Canada only needs to be known in order to be great.
Little minds are interested in the extraordinary; great minds in the commonplace.
Is there anyone among the great men who has not imitated? Nothing is made with nothing.
I have become increasingly convinced that great men have strong elements of comicality in them.
Minds that are great and free, Should not on fortune pause, 'Tis crown enough to virtue still, her own applause.
Vere magnus est, qui magnam habet caritatem. He is truly great who has great charity.
Porque todo es irreal en este cuento. Nada sucedio como se indica. Hechos y sitios se deformaron por el empen o de tocar la verdad mediante una ficcio n, una mentira. Todo irreal, nada sucedio como aqu | se refiere. Pero fue un pobre intento de contribuir a que el gran crimen nunca se repita. For everything in this story is unreal. Nothing happened the way it was suggested. Facts and places were distorted by that persistent desire to touch the truth by means of fiction, a lie. All of it is unreal; nothing happened the way it istold here.It was a poorattempt to help ensure that the great crime is never repeated.
It is now apparent that this great, this powerful, this formidablekingdomisconsidered onlyas a province of a despicable electorate.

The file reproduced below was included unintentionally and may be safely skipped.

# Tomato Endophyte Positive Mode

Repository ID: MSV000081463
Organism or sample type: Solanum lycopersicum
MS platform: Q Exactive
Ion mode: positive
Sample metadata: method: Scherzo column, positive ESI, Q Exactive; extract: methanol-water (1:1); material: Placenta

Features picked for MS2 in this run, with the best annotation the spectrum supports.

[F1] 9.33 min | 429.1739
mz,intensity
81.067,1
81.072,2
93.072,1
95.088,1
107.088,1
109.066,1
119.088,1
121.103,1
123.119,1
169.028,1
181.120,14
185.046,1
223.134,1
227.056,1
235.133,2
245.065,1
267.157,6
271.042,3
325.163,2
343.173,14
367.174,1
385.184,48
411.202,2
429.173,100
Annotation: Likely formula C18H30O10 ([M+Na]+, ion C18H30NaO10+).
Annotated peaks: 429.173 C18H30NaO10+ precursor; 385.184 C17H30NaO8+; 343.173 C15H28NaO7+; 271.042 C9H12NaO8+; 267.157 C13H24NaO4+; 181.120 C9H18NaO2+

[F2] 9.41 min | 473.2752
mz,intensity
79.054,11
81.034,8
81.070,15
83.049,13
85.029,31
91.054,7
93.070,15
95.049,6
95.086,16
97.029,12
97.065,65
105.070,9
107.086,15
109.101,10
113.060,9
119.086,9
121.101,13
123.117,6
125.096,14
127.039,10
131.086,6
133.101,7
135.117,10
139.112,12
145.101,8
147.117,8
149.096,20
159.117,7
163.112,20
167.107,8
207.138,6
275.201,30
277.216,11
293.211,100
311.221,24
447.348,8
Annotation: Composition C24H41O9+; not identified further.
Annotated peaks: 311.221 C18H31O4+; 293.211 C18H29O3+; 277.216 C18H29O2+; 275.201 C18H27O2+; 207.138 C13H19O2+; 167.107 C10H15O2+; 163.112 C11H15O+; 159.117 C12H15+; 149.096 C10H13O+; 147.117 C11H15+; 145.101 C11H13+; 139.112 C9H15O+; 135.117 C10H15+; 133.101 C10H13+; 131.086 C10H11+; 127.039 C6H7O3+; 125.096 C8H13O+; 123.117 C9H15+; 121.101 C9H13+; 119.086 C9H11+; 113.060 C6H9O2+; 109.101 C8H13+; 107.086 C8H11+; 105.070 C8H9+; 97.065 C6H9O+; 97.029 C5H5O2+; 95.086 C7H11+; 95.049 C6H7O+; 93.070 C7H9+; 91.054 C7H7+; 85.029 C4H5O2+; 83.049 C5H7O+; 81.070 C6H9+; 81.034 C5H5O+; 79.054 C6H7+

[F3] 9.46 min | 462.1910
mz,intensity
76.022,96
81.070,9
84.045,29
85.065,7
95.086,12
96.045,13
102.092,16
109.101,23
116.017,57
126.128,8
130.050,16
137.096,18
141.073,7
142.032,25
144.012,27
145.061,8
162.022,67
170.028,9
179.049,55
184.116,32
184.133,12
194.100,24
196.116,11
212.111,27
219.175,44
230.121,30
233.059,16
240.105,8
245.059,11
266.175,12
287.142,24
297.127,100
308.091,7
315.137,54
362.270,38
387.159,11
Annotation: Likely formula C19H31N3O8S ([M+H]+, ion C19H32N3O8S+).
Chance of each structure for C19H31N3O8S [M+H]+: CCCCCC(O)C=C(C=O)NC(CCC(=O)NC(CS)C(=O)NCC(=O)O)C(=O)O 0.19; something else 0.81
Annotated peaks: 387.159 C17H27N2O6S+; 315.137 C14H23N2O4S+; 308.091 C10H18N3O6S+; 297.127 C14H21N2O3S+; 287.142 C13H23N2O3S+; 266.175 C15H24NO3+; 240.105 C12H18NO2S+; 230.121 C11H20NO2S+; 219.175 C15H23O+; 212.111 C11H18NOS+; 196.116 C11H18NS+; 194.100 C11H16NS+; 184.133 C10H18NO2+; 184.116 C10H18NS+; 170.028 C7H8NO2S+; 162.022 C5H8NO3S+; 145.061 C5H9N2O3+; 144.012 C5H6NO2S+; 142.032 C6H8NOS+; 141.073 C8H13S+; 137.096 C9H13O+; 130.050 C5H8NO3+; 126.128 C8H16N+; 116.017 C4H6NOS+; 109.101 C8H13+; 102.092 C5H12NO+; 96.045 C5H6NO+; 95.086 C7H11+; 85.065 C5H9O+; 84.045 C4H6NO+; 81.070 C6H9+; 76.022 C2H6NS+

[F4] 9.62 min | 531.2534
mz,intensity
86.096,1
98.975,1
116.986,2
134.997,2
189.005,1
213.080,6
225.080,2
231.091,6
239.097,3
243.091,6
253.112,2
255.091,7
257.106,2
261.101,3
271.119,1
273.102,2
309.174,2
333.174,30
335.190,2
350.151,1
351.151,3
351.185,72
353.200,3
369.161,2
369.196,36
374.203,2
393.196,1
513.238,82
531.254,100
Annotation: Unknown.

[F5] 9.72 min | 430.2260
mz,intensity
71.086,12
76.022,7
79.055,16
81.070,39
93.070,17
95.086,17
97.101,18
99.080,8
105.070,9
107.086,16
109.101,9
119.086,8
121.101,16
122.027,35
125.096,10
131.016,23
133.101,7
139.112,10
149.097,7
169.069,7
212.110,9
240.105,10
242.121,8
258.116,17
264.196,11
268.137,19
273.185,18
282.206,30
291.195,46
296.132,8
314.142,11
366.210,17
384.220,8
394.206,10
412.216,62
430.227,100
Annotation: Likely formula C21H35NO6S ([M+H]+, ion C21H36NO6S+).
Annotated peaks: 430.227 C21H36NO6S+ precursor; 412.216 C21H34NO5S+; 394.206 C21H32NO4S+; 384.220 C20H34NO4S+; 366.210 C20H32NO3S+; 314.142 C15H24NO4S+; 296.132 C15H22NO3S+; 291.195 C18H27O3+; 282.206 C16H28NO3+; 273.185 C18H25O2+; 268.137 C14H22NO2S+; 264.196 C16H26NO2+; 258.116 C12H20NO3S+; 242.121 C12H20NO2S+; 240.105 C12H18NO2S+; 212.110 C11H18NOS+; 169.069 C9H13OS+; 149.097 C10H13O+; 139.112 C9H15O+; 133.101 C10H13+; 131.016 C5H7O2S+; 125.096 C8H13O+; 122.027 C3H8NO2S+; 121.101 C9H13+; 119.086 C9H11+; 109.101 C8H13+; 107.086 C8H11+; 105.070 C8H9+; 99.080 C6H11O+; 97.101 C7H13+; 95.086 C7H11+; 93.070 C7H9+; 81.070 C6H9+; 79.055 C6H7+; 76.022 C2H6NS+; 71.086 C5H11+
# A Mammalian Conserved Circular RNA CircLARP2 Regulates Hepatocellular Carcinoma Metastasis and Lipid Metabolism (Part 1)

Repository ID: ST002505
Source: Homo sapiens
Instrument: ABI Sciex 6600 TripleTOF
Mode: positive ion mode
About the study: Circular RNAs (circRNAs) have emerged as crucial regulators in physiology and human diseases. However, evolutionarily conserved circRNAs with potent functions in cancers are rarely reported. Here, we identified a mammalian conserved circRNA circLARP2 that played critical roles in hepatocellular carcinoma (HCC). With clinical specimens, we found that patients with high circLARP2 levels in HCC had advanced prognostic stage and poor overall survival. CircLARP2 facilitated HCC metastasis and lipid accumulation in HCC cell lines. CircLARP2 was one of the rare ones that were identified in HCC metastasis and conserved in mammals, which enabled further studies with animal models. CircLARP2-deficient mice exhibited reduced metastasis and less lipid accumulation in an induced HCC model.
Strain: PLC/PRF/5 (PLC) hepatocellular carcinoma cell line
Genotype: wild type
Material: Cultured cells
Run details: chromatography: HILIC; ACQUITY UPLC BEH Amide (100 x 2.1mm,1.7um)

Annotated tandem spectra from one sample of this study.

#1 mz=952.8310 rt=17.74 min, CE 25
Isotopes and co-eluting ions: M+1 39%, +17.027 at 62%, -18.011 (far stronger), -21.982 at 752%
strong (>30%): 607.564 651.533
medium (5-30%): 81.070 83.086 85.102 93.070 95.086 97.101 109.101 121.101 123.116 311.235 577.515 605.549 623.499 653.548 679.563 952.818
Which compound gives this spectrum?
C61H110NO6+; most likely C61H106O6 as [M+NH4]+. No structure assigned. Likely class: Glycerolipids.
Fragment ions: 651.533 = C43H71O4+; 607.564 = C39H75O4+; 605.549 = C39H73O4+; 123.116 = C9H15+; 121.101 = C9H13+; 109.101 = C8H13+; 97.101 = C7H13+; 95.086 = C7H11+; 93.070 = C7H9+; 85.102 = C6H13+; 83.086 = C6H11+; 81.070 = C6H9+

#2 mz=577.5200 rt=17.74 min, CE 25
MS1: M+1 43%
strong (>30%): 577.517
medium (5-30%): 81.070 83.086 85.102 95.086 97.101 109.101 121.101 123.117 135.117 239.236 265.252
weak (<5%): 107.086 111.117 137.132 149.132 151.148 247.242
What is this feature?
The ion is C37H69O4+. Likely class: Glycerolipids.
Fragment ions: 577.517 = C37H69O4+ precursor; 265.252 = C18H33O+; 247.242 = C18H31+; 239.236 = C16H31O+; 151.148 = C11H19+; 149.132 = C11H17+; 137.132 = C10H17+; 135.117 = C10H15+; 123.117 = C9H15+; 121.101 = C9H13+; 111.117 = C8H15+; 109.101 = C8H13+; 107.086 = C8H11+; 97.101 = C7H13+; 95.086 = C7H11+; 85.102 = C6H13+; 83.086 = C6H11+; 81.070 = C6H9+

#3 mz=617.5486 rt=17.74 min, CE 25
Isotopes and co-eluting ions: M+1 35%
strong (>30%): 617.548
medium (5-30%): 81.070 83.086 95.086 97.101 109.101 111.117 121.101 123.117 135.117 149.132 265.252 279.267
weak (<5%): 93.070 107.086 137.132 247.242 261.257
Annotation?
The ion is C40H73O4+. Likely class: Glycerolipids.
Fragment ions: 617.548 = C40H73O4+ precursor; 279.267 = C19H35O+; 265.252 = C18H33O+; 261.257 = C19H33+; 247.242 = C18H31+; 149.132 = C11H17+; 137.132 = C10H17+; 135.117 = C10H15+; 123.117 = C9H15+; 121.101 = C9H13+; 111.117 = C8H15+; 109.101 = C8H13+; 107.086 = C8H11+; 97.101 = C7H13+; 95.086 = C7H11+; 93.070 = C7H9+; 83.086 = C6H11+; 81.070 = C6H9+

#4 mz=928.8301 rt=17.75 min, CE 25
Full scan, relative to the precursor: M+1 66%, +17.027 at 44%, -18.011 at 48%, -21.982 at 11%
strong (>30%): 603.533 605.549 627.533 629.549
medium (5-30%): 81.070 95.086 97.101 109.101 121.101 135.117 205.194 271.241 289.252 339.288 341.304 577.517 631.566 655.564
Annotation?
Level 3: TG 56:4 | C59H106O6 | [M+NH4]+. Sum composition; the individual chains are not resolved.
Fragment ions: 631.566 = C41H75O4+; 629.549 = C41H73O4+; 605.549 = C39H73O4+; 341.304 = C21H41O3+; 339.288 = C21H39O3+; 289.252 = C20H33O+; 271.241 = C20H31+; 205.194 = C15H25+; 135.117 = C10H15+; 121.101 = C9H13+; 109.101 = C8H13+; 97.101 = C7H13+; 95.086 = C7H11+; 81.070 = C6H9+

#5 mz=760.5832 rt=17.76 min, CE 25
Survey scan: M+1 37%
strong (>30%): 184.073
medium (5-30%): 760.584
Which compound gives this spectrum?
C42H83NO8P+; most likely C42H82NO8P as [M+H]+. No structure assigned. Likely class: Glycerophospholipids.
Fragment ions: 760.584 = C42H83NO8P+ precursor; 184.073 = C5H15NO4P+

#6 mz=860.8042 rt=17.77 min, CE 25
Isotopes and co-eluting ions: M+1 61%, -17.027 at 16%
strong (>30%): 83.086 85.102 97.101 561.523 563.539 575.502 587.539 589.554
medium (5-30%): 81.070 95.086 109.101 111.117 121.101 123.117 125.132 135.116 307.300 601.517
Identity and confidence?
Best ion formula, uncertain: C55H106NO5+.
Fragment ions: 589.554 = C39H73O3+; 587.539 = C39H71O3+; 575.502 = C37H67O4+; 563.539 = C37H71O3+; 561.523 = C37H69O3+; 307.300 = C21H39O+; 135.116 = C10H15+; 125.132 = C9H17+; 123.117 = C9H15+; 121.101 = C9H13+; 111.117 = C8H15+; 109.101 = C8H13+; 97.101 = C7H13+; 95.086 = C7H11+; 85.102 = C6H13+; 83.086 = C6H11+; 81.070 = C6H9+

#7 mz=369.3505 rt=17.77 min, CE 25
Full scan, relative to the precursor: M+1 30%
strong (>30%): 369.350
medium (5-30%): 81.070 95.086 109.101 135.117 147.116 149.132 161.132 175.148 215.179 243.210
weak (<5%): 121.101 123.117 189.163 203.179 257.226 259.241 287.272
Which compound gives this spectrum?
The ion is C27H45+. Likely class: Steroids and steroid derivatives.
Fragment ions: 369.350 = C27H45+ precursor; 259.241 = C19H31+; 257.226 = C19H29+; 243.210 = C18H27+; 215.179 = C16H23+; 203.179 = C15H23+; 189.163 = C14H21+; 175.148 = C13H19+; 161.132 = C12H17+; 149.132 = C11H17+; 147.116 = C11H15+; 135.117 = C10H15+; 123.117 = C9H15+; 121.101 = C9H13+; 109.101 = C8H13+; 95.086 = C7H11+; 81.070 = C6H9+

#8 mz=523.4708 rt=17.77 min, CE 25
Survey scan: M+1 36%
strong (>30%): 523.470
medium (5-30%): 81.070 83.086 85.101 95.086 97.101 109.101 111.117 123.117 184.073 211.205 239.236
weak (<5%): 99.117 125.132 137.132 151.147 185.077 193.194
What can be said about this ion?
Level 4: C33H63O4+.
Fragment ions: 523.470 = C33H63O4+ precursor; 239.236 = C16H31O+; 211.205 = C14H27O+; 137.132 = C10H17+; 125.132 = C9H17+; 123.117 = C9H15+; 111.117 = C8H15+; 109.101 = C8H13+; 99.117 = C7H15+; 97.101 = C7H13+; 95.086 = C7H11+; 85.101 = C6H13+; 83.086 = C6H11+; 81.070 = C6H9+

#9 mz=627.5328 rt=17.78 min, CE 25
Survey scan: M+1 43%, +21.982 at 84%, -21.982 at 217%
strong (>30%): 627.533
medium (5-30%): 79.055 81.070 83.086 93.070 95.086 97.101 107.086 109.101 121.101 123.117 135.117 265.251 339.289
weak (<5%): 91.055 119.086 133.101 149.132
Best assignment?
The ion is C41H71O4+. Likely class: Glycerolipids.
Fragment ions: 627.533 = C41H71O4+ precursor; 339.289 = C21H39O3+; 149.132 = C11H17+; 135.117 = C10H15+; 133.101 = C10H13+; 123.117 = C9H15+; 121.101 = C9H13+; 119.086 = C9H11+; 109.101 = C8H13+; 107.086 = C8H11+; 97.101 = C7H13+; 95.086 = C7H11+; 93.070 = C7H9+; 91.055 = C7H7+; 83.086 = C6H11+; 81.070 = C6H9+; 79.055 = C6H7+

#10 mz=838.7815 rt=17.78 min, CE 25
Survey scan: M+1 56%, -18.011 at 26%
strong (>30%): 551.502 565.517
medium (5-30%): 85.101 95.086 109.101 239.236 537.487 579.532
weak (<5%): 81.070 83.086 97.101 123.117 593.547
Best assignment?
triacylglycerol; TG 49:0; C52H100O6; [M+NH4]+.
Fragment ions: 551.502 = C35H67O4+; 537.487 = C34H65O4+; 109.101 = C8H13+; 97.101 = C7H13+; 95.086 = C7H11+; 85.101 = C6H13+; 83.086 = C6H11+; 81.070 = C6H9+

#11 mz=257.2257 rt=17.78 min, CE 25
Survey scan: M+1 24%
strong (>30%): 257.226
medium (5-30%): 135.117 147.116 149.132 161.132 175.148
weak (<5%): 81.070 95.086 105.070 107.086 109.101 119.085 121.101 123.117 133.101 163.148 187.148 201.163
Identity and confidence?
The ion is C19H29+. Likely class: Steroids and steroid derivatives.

Know then thyself, presume not God to scan; The proper study of mankind is man. Placed on this isthmus of a middle state, A being darkly wise, and rudely great: With too much knowledge for the sceptic side, With too much weakness for the stoic's pride, He hangs between; in doubt to act or rest, In doubt to deem himself a god, or beast; In doubt his mind or body to prefer, Born but to die, and reas'ning but to err; Alike in ignorance, his reason such, Whether he thinks too little, or too much.
But still the great have kindness in reserve, He helped to bury whom he helped to starve.
We live in the great indoors: the vacuum cleaner grazes over the carpet, lowing, its udder a swollen wobble. SeeAusten 43:88.
A mere copier of nature never produces anything great.
For when the One Great Scorer comes To write against your name, He marksnot that you won or lost But how you played the game.
Not least among the qualities ina great King is a capacity to permit his Ministers to serve him.
They who would be great in our little government seem as ridiculous to me as schoolboys whoclimb a crab- tree, venturing their necks for fruit which solid pigs would disdain if they were not starving.
Idiots are always in favour of inequality of income (their only chance of eminence), and the really great in favour of equality.
I think continually of those who were truly great.
The great and almost onlycomfort about being a woman is that one can always pretend to be more stupid than one is and no one is surprised.
Pray God our greatness may not fail Through craven fears of being great.
Half close your eyelids, loosen your hair, And dream about the great and their pride; They have spoken against you everywhere, But weigh this song with the great and their pride; I made it out of a mouthful of air, Their children's children shall say they have lied.